Argentina: Overview of tobacco use, tobacco control legislation, and taxation
Publication Source

World Bank Group

The Americas
Economy status
Upper-middle-income economies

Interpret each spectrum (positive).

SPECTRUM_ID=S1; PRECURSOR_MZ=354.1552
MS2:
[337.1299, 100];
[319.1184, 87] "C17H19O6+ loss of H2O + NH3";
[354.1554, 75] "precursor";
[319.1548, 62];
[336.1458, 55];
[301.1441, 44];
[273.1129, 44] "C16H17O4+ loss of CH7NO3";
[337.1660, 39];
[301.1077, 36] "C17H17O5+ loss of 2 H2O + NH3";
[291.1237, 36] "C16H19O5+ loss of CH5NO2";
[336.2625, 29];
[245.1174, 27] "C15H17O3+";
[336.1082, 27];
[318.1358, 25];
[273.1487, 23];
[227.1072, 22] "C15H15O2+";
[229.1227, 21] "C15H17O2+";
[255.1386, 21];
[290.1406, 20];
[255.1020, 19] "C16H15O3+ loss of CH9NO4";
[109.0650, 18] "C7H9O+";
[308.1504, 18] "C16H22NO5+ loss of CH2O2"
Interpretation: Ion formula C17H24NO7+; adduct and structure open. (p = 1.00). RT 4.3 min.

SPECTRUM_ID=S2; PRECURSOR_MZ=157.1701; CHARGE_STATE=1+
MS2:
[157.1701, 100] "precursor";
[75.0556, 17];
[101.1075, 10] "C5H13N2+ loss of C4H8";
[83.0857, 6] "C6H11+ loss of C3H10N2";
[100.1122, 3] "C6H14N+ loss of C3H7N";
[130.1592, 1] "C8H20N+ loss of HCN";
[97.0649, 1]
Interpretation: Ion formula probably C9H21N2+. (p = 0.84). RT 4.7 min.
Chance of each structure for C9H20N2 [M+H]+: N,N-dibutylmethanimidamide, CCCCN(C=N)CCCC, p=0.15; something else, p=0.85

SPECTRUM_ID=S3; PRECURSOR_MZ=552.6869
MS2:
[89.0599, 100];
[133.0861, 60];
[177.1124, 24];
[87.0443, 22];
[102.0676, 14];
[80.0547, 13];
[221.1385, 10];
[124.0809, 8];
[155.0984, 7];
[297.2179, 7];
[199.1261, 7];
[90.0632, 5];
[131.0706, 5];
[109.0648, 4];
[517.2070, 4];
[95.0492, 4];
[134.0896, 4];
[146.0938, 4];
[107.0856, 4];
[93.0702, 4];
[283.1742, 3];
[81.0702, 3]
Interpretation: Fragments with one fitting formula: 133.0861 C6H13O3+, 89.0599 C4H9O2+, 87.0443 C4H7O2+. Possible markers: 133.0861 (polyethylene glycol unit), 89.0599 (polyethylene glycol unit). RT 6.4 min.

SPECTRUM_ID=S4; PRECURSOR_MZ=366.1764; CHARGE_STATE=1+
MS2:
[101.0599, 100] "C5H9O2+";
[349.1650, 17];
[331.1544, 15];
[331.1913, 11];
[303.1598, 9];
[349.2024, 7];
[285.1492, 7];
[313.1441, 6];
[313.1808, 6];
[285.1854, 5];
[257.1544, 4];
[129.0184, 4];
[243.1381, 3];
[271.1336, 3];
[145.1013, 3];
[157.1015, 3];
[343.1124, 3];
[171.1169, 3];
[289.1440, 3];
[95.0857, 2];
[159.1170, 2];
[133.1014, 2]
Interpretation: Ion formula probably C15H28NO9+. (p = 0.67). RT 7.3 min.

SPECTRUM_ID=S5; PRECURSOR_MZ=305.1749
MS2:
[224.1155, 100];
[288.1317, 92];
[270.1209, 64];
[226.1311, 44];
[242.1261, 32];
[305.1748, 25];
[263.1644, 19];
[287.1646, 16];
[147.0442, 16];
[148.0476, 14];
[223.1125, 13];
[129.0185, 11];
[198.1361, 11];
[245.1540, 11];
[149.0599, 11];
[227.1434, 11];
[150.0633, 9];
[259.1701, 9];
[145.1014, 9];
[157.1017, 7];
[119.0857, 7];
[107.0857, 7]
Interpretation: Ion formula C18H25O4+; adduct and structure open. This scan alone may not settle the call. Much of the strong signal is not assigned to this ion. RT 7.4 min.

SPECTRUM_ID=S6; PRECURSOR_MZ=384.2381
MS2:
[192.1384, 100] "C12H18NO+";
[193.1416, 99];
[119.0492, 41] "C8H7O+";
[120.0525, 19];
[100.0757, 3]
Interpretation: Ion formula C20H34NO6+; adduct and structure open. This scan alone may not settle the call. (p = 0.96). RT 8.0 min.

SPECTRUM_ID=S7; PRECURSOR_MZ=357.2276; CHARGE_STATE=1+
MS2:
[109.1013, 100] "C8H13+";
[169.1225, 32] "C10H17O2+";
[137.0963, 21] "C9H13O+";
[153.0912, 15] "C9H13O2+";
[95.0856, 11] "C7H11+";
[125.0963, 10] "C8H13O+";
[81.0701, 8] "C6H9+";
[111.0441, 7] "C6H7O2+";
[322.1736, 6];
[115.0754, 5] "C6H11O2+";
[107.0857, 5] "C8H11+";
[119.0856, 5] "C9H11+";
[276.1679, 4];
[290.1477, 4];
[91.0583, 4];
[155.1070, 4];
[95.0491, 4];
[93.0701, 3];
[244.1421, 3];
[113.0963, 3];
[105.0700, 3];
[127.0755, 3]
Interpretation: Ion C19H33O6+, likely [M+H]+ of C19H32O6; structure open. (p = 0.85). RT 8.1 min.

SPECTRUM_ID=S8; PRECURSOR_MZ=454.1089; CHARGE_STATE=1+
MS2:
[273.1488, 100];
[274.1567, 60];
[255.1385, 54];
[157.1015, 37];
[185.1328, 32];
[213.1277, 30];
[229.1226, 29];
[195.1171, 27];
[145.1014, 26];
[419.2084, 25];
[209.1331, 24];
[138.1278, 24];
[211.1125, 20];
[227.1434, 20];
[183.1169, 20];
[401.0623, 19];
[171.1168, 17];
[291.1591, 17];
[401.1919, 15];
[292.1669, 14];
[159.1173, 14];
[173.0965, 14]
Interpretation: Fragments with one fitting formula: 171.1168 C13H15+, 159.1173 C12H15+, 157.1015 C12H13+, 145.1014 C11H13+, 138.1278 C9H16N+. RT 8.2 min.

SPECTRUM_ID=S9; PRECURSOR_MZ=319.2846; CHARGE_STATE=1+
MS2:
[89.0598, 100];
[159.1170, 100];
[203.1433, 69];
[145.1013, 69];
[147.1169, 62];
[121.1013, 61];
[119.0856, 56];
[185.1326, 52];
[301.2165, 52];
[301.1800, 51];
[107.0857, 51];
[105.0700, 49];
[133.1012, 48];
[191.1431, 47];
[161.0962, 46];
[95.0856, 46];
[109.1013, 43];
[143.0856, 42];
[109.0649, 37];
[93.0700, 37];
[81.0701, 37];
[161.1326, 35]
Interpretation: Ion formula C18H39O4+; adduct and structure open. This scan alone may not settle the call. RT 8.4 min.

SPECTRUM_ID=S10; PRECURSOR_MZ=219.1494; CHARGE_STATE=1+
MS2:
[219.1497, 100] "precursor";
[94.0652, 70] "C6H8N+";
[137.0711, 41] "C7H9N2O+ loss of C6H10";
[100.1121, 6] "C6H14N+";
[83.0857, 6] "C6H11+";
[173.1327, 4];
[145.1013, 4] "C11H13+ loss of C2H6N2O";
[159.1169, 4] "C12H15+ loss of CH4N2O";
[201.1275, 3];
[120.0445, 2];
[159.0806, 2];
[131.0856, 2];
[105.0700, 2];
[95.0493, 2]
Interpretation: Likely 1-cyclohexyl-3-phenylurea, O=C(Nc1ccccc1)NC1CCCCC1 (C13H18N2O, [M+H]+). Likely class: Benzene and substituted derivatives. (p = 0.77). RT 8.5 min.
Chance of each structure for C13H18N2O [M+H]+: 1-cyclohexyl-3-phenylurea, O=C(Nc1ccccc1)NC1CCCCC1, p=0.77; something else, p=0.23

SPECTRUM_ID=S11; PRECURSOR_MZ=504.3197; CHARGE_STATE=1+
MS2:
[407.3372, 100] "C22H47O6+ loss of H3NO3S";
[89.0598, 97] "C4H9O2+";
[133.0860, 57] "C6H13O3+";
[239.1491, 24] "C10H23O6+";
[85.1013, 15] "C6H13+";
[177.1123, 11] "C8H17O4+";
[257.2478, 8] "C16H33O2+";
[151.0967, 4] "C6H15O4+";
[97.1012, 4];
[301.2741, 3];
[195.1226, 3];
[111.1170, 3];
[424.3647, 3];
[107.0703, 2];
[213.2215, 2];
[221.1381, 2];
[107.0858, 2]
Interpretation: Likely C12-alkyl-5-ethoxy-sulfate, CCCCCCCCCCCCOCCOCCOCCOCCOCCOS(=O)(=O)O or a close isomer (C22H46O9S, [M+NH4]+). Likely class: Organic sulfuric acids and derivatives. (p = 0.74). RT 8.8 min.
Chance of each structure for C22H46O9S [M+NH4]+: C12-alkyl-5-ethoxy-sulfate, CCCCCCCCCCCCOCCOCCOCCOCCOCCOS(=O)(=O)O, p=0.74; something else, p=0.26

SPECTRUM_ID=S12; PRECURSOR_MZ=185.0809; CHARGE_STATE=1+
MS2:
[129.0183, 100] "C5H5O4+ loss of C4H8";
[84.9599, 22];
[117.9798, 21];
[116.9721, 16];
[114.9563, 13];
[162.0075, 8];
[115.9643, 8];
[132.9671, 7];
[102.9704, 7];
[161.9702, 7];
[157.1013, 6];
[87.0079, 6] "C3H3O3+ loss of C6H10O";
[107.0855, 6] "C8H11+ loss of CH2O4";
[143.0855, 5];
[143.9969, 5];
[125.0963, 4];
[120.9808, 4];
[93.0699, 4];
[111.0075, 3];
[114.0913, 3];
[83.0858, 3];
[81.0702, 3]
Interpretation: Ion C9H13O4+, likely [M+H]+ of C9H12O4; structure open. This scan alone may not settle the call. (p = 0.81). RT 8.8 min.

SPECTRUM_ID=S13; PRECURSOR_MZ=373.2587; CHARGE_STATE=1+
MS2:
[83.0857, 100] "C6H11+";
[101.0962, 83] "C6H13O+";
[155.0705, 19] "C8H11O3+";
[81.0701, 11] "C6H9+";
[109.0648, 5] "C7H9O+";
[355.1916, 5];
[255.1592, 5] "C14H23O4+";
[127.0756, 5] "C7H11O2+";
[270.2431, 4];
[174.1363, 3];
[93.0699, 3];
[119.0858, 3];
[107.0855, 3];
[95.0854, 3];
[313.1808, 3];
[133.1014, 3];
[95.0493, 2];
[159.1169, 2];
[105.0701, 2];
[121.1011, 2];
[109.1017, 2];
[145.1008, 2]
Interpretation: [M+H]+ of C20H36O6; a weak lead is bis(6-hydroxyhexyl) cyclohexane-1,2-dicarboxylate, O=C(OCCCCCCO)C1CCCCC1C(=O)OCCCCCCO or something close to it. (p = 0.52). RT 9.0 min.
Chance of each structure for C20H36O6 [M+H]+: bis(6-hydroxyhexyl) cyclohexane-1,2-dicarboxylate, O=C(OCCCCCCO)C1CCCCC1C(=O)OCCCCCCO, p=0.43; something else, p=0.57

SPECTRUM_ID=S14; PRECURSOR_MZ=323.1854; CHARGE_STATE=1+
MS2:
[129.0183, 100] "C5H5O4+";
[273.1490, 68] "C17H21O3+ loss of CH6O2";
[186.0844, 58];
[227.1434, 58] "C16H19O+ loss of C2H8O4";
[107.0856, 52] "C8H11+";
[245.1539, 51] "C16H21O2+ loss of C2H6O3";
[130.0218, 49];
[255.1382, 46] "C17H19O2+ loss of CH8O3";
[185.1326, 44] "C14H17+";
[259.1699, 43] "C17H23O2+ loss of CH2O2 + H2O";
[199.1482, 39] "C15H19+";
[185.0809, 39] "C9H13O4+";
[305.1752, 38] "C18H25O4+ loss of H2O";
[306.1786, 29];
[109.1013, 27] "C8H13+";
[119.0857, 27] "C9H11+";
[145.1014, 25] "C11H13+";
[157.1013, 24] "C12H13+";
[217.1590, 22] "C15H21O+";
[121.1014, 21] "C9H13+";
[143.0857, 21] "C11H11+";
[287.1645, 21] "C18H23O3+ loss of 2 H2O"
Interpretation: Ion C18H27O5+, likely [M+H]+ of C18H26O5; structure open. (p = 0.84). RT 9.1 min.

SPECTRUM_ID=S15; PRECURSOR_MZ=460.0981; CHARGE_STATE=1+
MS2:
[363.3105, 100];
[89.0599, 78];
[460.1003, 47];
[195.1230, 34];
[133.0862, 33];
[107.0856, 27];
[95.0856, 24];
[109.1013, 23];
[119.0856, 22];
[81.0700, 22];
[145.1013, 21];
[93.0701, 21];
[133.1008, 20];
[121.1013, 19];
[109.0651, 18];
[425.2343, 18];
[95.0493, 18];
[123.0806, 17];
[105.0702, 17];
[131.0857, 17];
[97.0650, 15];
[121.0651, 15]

This country brief provides an overview of tobacco legislation, use, and taxation in Argentina. Argentina is the only country in Latin America which did not become a Party to the WHO Framework Convention on Tobacco Control (FCTC). Still, many of the FCTC provisions are included in the legislation. The prevalence of smoking was quite high in 1970-1990s ranging between 40-58 percent among men and 20- 25 percent among women. After tobacco control measures were implemented, the prevalence of smoking decreased. Tobacco consumption and smoking prevalence in Argentina decreased due to the implementation of comprehensive tobacco control policies and some economic factors, which reduced cigarette affordability in the country. In Argentina, cigarette affordability and tobacco consumption reduction were observed in: (1) 1999-2002; (2) 2014-2015; (3) 2016. In the first case (1999-2002), it was mainly caused by the reduction in population income during the economic recession. In 2014-2015, tax rates were not changed, and the main factor of the affordability reduction was the pricing policy of the tobacco industry. The largest decline in affordability was achieved by the government taxation policy implemented in May 2016: the effective excise tax rate was actually increased by about 100. Cigarette sales in 2016 declined by 5 billion sticks or by 12 percent. Tobacco taxation system should be simplified to one excise tax with a unified ad valorem rate for all tobacco products and specific minimum excise rates for each tobacco product. The specific tax rates should be set high enough to prevent the sales of very cheap tobacco products, and these specific rates should be annually increased above the inflation rate to ensure both the reduction of tobacco consumption and the increase of governmental revenue. Subsidies for tobacco growers through the Special Tobacco Fund are counterproductive from both public health and economic perspectives. Tobacco use surveillance and monitoring should be further developed in Argentina, including regular surveys with a collection of comprehensive information on tobacco products consumed in the country.